The character's popularity has seen him feature in numerous other media. In the 2004 series Cable & Deadpool, he refers to his own scarred appearance as "Ryan Reynolds crossed with a Shar Pei". Reynolds himself would eventually portray the character in the 2009 film X-Men Origins: Wolverine and reprised the role in the 2016 film Deadpool.
Created by artist/writer Rob Liefeld and writer Fabian Nicieza, Deadpool made his first appearance in the pages of The New Mutants #98 cover dated February 1991. According to Nicieza, Liefeld came up with the character's visual design and name, and Nicieza himself came up with the character's speech mannerisms. Liefeld, a fan of the Teen Titans comics, showed his new character to then-writer Fabian Nicieza. Upon seeing the costume and noting his characteristics (killer with super agility), Nicieza contacted Liefeld, saying "this is Deathstroke from Teen Titans". Nicieza gave Deadpool the real name of "Wade Wilson" as an inside-joke to being "related" to "Slade Wilson", Deathstroke.
Other inspirations were Spider-Man and Wolverine. Liefeld states: "Wolverine and Spider-Man were the two properties I was competing with at all times. I didn't have those, I didn't have access to those. I had to make my own Spider-Man and Wolverine. That's what Cable and Deadpool were meant to be, my own Spider-Man and my own Wolverine." Both Deadpool and Cable were also meant to be tied into Wolverines history already from the start, as Liefeld describes: "Wolverine was my guy. If I could tie anything into Wolverine, I was winning." What Danny DeVito's character was to Arnold Schwarzenegger's character in Twins, Deadpool was intended to be to Wolverine. And because Liefeld's favorite comic title before X-Men was Avengers, who had weapons like Captain America's shield, Thor's hammer and Hawkeye's bow and arrow, he decided to weaponize his new characters as well.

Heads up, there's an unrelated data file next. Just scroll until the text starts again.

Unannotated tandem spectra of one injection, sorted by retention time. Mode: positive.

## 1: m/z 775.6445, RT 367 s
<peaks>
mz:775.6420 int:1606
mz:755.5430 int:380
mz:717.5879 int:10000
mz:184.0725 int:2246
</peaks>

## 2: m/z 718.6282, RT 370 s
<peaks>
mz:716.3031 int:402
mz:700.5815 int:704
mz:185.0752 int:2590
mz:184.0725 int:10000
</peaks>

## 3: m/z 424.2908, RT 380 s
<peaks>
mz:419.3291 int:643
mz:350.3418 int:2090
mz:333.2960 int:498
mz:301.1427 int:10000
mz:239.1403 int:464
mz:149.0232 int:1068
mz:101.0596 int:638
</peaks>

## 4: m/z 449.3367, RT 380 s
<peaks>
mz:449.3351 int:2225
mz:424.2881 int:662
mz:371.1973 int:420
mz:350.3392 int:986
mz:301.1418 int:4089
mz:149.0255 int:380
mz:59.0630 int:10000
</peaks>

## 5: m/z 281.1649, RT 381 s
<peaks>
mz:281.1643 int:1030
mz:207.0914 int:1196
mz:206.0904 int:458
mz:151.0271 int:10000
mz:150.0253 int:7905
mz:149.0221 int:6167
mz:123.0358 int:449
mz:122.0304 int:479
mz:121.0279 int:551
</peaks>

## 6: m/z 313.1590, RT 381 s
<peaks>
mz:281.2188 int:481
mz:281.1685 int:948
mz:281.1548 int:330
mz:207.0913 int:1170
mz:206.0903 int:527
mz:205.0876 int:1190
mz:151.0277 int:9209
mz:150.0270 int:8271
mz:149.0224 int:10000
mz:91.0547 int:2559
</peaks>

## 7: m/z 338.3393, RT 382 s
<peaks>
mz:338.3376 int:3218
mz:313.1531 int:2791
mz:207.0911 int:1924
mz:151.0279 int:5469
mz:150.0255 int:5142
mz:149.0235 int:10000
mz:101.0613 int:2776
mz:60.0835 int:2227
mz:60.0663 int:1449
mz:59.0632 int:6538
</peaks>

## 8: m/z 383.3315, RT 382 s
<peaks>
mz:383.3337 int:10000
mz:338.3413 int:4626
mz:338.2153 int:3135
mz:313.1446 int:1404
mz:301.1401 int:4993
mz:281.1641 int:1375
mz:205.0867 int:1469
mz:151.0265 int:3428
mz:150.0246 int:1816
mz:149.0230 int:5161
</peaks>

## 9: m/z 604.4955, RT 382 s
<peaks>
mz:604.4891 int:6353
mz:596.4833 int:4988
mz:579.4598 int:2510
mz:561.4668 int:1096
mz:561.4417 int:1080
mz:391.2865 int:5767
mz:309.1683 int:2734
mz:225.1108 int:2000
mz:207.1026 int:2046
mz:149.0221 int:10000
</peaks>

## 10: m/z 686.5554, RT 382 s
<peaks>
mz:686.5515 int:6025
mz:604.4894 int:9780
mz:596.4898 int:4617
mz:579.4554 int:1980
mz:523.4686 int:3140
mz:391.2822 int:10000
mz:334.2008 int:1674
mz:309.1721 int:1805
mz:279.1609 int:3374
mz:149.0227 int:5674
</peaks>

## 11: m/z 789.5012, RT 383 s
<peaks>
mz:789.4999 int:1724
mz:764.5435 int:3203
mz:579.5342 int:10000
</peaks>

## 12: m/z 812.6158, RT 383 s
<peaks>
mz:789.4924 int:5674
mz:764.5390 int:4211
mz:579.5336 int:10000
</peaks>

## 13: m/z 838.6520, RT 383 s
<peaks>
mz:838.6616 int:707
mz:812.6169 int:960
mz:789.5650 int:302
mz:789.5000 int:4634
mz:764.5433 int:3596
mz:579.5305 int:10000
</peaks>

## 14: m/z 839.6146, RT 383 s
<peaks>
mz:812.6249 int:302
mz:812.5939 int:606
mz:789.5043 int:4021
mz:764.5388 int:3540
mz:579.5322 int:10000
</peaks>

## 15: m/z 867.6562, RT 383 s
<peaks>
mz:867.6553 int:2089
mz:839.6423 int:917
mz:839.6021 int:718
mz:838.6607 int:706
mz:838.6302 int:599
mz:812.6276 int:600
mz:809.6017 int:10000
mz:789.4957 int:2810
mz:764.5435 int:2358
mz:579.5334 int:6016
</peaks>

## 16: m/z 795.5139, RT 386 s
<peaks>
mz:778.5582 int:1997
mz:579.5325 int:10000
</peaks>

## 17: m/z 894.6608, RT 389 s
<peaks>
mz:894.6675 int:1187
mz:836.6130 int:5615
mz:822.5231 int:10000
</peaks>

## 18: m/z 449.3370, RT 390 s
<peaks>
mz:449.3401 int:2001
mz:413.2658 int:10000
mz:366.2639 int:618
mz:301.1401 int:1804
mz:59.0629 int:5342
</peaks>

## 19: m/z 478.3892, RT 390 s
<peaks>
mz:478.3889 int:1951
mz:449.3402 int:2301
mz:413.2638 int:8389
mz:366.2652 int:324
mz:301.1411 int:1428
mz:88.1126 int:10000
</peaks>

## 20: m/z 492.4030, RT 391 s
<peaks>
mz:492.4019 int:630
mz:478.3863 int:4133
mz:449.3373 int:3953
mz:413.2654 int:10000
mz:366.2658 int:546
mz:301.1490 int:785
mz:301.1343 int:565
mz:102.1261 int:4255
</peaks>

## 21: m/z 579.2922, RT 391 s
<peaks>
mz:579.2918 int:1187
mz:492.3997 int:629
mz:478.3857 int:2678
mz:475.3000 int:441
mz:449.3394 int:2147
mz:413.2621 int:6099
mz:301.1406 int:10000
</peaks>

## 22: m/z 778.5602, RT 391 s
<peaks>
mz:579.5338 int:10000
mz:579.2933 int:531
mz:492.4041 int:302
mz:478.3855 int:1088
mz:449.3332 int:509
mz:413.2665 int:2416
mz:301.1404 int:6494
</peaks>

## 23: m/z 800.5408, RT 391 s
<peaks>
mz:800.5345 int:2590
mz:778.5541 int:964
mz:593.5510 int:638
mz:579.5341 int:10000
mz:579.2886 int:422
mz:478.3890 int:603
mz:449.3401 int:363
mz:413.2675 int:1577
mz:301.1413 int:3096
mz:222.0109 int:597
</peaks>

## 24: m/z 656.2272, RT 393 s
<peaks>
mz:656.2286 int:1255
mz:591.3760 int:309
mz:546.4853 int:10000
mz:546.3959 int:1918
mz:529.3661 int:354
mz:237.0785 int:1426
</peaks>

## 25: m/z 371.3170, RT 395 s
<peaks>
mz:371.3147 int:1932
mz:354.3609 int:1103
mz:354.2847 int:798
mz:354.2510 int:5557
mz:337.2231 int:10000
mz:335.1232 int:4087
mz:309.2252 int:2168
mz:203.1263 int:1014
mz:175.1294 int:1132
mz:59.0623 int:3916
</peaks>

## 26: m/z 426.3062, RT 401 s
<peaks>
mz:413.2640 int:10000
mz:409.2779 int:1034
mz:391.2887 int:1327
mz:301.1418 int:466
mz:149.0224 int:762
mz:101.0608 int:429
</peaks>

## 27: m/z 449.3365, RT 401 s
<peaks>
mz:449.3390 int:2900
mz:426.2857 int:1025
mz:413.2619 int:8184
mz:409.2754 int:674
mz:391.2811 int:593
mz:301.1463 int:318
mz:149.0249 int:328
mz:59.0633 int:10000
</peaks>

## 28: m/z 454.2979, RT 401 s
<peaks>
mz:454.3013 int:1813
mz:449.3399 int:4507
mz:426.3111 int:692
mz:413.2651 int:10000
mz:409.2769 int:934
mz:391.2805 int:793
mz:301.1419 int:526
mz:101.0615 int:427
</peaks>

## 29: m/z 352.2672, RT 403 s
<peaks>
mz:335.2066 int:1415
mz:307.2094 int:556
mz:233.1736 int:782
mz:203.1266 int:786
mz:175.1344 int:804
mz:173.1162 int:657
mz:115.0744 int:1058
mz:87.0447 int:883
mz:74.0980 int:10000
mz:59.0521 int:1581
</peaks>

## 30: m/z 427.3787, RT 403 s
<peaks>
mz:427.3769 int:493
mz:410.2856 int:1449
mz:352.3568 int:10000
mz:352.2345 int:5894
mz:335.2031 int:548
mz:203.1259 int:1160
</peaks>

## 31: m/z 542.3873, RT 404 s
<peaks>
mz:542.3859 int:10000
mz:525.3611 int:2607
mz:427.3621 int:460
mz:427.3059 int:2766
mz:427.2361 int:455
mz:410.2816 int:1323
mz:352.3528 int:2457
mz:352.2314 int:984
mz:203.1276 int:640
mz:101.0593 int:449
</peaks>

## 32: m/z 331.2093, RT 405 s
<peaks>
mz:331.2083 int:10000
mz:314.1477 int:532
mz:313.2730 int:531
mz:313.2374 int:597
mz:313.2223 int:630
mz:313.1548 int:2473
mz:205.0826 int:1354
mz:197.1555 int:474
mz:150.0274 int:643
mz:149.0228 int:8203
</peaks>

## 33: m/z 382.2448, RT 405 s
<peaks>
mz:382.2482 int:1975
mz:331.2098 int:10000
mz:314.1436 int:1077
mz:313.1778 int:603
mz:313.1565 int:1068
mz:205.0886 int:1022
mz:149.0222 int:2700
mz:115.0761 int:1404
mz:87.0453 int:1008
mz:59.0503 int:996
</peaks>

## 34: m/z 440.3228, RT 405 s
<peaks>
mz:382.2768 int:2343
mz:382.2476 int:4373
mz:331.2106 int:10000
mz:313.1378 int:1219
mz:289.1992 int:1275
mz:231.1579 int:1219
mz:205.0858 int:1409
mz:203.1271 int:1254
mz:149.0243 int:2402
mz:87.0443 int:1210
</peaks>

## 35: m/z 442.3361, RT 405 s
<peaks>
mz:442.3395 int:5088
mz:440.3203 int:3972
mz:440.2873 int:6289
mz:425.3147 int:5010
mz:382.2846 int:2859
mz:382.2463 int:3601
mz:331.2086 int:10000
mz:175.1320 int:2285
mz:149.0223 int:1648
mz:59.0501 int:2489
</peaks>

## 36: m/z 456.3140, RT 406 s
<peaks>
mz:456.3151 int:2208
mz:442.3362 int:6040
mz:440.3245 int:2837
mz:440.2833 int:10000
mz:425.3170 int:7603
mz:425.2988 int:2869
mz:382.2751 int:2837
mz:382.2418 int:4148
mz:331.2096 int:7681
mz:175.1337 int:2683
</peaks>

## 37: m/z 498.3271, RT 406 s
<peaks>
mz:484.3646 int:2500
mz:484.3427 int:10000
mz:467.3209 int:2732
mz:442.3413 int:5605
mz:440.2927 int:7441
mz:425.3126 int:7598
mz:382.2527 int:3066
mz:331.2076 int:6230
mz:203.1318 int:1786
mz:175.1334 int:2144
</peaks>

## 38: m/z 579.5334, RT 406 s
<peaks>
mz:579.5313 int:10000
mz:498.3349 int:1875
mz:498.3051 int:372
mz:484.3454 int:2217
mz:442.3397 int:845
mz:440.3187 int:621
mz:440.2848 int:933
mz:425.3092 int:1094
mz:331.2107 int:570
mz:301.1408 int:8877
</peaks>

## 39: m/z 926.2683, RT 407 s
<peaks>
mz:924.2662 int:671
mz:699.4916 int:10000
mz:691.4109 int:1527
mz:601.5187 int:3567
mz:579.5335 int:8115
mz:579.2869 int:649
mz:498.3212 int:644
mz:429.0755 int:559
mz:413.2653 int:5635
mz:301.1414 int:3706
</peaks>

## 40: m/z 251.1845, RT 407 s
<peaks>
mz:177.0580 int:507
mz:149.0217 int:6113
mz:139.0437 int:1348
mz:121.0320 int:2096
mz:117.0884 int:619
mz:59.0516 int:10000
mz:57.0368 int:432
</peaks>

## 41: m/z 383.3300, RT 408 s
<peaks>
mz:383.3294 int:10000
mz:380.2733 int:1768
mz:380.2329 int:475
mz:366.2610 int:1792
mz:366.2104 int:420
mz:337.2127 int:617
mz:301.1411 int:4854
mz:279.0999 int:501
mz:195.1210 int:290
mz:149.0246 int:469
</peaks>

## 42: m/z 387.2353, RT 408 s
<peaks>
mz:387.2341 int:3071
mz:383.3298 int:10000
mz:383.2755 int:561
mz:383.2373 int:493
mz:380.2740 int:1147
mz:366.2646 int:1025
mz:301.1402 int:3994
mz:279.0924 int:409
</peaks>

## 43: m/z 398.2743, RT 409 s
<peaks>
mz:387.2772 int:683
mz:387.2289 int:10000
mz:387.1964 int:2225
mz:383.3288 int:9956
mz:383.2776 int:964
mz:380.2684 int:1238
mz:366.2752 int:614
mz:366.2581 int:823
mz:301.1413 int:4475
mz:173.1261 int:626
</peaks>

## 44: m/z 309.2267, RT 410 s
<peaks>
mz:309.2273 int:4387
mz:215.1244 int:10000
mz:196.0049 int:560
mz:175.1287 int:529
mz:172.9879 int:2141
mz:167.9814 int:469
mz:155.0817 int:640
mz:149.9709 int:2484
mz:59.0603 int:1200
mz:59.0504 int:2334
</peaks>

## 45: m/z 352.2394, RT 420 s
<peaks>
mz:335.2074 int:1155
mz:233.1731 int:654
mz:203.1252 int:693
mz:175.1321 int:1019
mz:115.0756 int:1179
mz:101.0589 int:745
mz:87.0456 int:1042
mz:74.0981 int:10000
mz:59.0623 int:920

In his first appearance, Deadpool is hired by Tolliver to attack Cable and the New Mutants. After subsequently appearing in X-Force as a recurring character, Deadpool began making guest appearances in a number of different Marvel Comics titles such as The Avengers, Daredevil, and Heroes for Hire. In 1993, the character received his own miniseries, titled The Circle Chase, written by Fabian Nicieza and pencilled by Joe Madureira. It was a relative success and Deadpool starred in a second, self-titled miniseries written in 1994 by Mark Waid, pencilled by Ian Churchill, and inked by Jason Temujin Minor and Bud LaRosa. Waid later commented, "Frankly, if I'd known Deadpool was such a creep when I agreed to write the mini-series, I wouldn't have done it. Someone who hasn't paid for their crimes presents a problem for me."
In 1997, Deadpool was given his own ongoing title, initially written by Joe Kelly, with then-newcomer Ed McGuinness as an artist. Deadpool became an action comedy parody of the cosmic drama, antihero-heavy comics of the time. The series firmly established his supporting cast, including his prisoner/den mother Blind Al and his best friend Weasel. The ongoing series gained cult popularity for its unorthodox main character and its balance of angst and pop culture slapstick and the character became less of a villain, though the element of his moral ambiguity remained. The writer Joe Kelly noted, "With Deadpool, we could do anything we wanted because everybody just expected the book to be cancelled every five seconds, so nobody was paying attention. And we could get away with it." Reportedly Kelly introduced the fourth wall breaking gimmick.
The series was taken over by Christopher Priest who noted that he found Kelly's issues to be "complex and a little hostile to new readers like me" and that by issue 37, he realized that "it was okay to make Deadpool look stupid." Kelly may have introduced Deadpool to breaking the fourth wall, but Priest "could be credited for establishing it as an essential part of the characters personality and worldview." Priest left the series after only one year at issue #45.